Body:Dumfries and Galloway NHS Board
Outcome:Some upheld, recommendations
Mrs A had Parkinson's disease (a progressive neurological condition in which part of the brain becomes more damaged over many years) and an Alzheimer's-type condition and needed help with a number of day to day tasks. Her son (Mr C) was her next of kin, carer and power of attorney. He complained that when Mrs A was admitted to hospital, staff failed to recognise his status and include him in discussions about her treatment. Mr C felt that he had to actively seek information from staff, rather than this being openly discussed with him. He also complained about the quality of the nursing care and the appropriateness of a decision to discharge Mrs A.
We found that, although Mr C was eventually appropriately included in discussions about Mrs A's treatment, he was not adequately involved during the first days of her admission. As such, important background medical information was not gathered, as Mrs A could not provide this herself. We noted that the board have useful tools for staff to establish whether there is a carer available, but these were not used. We were satisfied that appropriate consideration was given to Mrs A's suitability for discharge and that there was clear evidence of Mr C being consulted and of his comments influencing the decision-making process. However, we were critical of the board's handling of Mr C's complaints, as their investigation into his concerns was substantially delayed.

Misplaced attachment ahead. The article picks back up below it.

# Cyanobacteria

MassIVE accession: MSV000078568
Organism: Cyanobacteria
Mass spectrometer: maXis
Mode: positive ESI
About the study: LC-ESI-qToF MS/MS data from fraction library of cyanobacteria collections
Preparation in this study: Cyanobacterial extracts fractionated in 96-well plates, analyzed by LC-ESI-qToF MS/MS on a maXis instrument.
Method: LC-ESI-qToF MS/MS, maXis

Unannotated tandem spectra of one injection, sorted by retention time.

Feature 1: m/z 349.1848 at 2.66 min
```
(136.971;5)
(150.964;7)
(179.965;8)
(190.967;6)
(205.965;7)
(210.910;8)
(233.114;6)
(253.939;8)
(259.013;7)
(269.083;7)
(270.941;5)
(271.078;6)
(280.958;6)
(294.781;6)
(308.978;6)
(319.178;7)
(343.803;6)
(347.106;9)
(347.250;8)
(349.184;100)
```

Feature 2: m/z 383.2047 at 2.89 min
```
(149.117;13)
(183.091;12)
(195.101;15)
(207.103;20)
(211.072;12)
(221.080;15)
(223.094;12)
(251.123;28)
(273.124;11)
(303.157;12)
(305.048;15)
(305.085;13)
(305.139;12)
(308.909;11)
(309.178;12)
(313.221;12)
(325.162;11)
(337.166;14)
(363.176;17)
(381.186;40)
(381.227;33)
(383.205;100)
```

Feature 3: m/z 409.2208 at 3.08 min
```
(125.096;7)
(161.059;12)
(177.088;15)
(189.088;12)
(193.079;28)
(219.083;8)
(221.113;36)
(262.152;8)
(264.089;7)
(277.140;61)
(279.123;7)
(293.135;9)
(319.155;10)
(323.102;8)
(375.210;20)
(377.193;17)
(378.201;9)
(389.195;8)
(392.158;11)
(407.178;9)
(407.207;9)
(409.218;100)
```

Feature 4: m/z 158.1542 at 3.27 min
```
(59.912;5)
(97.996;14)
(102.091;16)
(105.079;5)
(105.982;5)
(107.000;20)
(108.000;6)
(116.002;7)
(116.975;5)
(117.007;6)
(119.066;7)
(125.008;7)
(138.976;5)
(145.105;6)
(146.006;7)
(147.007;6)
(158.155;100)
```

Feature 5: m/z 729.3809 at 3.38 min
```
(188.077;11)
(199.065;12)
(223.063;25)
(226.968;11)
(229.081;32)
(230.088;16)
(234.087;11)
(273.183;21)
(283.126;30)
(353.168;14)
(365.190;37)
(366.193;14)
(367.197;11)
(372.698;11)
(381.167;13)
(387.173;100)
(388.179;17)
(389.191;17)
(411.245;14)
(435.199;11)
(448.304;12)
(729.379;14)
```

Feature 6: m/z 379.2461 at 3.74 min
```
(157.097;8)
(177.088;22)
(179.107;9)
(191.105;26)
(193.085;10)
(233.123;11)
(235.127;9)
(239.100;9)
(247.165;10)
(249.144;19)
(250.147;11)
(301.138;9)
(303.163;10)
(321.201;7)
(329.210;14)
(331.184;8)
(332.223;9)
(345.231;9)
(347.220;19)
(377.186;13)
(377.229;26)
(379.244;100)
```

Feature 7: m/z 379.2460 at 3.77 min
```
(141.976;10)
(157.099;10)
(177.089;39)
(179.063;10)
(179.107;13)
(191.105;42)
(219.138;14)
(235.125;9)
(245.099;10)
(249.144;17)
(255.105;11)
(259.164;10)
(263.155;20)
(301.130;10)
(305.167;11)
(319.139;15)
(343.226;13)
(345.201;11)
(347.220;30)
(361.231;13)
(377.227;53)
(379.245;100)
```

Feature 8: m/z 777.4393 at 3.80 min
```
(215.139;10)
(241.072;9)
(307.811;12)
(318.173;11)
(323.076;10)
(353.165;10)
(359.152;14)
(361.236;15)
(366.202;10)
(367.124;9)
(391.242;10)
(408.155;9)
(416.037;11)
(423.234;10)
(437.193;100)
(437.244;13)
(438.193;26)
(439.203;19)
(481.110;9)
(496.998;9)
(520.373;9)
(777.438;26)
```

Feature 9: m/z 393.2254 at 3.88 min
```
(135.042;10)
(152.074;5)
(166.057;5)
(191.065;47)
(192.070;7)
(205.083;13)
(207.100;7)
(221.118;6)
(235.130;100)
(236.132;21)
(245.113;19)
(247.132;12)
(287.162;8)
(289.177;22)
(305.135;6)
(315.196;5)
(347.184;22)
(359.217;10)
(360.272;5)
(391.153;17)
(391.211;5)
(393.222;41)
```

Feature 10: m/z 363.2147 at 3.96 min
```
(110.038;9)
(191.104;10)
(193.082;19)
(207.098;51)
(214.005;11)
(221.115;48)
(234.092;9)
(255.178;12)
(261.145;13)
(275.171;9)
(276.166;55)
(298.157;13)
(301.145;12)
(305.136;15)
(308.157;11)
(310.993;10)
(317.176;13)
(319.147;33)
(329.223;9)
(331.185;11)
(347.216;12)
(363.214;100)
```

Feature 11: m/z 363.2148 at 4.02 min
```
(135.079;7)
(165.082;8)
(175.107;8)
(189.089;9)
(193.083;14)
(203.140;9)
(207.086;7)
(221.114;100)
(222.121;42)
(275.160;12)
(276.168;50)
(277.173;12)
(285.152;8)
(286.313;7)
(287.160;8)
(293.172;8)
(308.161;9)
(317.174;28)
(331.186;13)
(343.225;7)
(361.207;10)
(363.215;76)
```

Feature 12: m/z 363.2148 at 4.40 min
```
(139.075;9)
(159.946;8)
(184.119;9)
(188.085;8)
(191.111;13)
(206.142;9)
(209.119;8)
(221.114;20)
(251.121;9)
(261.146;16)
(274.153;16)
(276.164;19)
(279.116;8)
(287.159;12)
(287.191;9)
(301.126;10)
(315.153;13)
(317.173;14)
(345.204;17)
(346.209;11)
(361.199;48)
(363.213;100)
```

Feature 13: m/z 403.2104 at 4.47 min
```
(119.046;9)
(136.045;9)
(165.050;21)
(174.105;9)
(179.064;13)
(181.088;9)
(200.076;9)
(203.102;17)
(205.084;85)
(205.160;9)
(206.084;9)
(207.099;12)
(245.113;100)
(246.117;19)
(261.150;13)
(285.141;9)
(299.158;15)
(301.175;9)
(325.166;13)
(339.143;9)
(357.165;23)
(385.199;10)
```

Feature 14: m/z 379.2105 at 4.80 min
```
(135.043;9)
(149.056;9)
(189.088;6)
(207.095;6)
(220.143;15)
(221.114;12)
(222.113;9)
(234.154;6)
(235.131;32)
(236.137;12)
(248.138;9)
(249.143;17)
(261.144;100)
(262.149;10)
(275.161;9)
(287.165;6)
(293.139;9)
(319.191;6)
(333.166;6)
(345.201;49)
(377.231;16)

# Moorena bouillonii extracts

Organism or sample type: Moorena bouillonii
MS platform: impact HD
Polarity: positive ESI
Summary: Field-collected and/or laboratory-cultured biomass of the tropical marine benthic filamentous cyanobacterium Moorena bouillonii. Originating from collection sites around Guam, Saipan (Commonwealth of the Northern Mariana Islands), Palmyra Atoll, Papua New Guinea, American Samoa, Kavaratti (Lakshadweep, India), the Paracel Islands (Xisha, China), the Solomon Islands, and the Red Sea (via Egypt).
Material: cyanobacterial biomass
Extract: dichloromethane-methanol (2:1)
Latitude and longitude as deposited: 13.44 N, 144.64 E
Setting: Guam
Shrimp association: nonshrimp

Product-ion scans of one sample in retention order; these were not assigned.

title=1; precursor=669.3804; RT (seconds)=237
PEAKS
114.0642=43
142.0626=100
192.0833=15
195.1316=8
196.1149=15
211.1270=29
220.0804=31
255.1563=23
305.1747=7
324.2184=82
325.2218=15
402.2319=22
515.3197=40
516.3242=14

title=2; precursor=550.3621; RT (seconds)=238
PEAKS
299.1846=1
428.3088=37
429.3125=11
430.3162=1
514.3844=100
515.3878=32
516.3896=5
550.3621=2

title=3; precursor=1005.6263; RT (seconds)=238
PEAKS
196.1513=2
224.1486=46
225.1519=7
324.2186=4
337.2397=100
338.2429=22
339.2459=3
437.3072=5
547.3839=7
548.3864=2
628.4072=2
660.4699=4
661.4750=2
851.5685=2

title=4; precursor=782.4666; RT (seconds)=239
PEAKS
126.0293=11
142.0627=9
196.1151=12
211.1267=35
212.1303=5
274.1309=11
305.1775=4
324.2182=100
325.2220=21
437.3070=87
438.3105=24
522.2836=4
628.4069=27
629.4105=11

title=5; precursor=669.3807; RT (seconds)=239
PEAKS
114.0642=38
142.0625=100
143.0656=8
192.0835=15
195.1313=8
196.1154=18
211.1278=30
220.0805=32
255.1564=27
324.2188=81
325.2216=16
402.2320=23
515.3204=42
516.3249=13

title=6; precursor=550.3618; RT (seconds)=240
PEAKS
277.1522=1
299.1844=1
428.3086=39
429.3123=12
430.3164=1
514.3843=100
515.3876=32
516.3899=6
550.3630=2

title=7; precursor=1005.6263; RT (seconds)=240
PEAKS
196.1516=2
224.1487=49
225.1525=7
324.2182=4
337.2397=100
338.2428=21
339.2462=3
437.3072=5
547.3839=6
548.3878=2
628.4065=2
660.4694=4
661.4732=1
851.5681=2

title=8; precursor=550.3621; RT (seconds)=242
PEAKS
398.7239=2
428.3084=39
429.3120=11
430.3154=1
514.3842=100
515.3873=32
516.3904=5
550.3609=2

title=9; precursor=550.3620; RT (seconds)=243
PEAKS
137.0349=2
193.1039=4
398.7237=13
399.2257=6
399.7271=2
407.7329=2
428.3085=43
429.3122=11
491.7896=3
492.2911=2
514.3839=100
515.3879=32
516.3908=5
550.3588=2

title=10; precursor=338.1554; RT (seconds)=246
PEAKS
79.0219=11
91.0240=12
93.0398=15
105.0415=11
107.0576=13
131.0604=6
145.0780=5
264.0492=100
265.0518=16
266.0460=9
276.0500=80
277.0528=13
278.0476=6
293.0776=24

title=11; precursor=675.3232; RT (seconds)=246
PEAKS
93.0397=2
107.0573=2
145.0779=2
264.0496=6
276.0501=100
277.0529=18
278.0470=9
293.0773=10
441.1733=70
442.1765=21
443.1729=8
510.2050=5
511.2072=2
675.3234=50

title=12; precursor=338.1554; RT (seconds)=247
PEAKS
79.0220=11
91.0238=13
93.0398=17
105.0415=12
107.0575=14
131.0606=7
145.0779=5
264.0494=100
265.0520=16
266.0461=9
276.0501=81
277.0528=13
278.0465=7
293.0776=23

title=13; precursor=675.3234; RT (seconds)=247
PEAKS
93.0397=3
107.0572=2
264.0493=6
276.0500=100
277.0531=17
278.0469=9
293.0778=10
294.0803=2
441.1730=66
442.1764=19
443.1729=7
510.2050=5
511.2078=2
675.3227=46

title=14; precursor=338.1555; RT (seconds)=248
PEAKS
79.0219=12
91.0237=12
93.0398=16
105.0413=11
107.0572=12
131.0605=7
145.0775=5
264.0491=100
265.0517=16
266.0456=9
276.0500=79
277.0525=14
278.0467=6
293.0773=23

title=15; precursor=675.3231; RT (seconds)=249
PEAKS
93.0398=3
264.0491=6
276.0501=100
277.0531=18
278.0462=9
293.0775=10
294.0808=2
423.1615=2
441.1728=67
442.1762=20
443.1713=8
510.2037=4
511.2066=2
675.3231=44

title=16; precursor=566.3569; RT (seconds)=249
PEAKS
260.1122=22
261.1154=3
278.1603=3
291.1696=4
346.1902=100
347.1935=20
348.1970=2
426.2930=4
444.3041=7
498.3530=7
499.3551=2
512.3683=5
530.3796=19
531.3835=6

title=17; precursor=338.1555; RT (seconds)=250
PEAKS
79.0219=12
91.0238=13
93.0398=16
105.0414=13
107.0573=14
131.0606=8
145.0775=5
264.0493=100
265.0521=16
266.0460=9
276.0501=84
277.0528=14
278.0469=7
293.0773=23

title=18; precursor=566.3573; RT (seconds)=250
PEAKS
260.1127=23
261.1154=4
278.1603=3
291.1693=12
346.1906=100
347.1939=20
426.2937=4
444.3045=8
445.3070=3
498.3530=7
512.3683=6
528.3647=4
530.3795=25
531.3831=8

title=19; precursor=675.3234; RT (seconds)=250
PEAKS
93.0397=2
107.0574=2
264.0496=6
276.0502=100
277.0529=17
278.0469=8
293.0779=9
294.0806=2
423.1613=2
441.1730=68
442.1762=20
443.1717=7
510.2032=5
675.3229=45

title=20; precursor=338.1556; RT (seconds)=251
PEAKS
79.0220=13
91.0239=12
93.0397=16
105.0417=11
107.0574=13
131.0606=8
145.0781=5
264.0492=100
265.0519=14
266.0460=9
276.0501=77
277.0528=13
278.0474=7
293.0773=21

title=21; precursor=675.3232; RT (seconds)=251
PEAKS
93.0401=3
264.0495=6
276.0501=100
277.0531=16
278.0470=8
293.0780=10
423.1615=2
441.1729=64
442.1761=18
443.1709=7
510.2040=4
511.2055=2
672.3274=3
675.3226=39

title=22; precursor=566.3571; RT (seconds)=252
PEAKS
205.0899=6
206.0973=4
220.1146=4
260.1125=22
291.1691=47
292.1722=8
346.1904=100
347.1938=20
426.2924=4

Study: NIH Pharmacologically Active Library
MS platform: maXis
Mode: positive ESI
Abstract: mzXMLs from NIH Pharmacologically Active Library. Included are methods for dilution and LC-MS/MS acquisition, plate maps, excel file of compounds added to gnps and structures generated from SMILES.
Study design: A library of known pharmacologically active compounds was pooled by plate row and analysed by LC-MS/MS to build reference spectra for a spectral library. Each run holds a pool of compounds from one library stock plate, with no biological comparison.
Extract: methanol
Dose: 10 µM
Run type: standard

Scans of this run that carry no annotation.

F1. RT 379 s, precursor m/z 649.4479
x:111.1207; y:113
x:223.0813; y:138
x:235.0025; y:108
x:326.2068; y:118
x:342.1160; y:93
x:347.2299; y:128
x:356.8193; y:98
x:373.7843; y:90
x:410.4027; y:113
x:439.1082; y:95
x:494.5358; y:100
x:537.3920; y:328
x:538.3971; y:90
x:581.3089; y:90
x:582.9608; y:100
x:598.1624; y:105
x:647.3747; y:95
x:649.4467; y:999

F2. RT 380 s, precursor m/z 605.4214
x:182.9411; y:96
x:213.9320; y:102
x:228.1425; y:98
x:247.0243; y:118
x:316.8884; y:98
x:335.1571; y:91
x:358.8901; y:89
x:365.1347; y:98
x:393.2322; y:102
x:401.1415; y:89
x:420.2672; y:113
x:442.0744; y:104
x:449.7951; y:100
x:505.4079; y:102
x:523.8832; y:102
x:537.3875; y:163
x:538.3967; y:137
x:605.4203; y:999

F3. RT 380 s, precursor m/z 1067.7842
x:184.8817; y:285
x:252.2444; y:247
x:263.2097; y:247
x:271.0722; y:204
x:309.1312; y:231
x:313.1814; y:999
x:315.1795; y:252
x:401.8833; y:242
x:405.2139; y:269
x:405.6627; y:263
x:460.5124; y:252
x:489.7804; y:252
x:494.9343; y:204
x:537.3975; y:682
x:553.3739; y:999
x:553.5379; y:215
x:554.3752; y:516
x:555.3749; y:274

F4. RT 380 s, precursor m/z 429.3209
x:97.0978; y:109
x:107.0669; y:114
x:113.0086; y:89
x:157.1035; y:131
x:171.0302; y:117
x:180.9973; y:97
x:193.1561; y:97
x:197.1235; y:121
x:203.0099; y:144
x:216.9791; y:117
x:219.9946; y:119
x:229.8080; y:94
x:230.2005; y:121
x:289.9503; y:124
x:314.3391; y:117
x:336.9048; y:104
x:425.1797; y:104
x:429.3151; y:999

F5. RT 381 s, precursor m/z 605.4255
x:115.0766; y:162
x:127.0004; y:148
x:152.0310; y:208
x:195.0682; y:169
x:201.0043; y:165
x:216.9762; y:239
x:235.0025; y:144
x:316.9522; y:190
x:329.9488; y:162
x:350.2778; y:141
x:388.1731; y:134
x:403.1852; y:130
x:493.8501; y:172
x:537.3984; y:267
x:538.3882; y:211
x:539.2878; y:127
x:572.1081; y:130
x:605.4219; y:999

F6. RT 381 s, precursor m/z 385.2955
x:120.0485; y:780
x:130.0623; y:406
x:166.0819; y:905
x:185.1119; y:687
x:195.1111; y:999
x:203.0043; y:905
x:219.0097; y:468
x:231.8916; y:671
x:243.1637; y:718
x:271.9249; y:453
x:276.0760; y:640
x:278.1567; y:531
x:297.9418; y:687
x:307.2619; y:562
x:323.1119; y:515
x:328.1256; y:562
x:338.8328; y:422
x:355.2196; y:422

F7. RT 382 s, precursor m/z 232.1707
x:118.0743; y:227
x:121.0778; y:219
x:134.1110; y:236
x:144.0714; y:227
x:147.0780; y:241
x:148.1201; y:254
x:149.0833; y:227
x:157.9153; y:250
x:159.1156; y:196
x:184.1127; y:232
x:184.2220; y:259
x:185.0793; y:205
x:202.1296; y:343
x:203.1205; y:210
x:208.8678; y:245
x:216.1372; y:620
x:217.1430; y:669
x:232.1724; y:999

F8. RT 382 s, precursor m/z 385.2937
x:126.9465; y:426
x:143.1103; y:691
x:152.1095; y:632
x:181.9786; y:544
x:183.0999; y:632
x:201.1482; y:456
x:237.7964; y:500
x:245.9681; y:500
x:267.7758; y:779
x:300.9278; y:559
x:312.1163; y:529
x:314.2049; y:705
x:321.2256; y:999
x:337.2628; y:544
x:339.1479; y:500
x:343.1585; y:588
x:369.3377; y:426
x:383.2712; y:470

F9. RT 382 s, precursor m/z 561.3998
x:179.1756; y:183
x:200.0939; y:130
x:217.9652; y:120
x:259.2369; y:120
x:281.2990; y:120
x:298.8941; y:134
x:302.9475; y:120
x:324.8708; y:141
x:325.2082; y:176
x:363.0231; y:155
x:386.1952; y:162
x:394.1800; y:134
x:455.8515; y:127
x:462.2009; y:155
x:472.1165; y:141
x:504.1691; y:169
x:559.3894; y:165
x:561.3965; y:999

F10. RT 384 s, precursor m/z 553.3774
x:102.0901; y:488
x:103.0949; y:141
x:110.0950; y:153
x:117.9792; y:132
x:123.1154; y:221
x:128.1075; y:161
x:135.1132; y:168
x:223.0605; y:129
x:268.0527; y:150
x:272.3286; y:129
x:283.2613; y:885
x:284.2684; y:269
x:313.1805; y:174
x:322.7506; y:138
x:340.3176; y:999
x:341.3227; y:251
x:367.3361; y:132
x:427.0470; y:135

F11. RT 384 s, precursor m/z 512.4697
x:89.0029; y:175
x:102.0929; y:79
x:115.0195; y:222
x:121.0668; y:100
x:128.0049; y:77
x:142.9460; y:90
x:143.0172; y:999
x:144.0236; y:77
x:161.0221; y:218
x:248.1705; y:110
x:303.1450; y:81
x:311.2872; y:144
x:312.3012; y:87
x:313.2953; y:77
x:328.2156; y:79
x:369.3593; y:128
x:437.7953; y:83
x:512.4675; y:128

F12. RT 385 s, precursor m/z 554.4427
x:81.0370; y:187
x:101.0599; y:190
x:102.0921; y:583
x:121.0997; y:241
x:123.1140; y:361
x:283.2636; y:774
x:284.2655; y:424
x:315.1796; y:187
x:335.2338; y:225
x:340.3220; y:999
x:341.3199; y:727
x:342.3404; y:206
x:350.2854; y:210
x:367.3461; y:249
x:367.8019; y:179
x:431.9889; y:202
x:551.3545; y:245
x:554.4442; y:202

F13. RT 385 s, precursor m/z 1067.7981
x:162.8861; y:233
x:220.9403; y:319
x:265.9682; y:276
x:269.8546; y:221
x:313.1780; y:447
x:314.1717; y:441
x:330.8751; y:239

We recommended that the board:
- review their processes for establishing and communicating the level of involvement in care for patients with a welfare guardian or power of attorney;
- introduce a process that ensures that the relatives or carers of any patient who lacks capacity or is confused are engaged in meaninful communication from the earliest point practicable following admission; and
- ensure that they have a structured process in place to act upon all points of learning arising from complaints.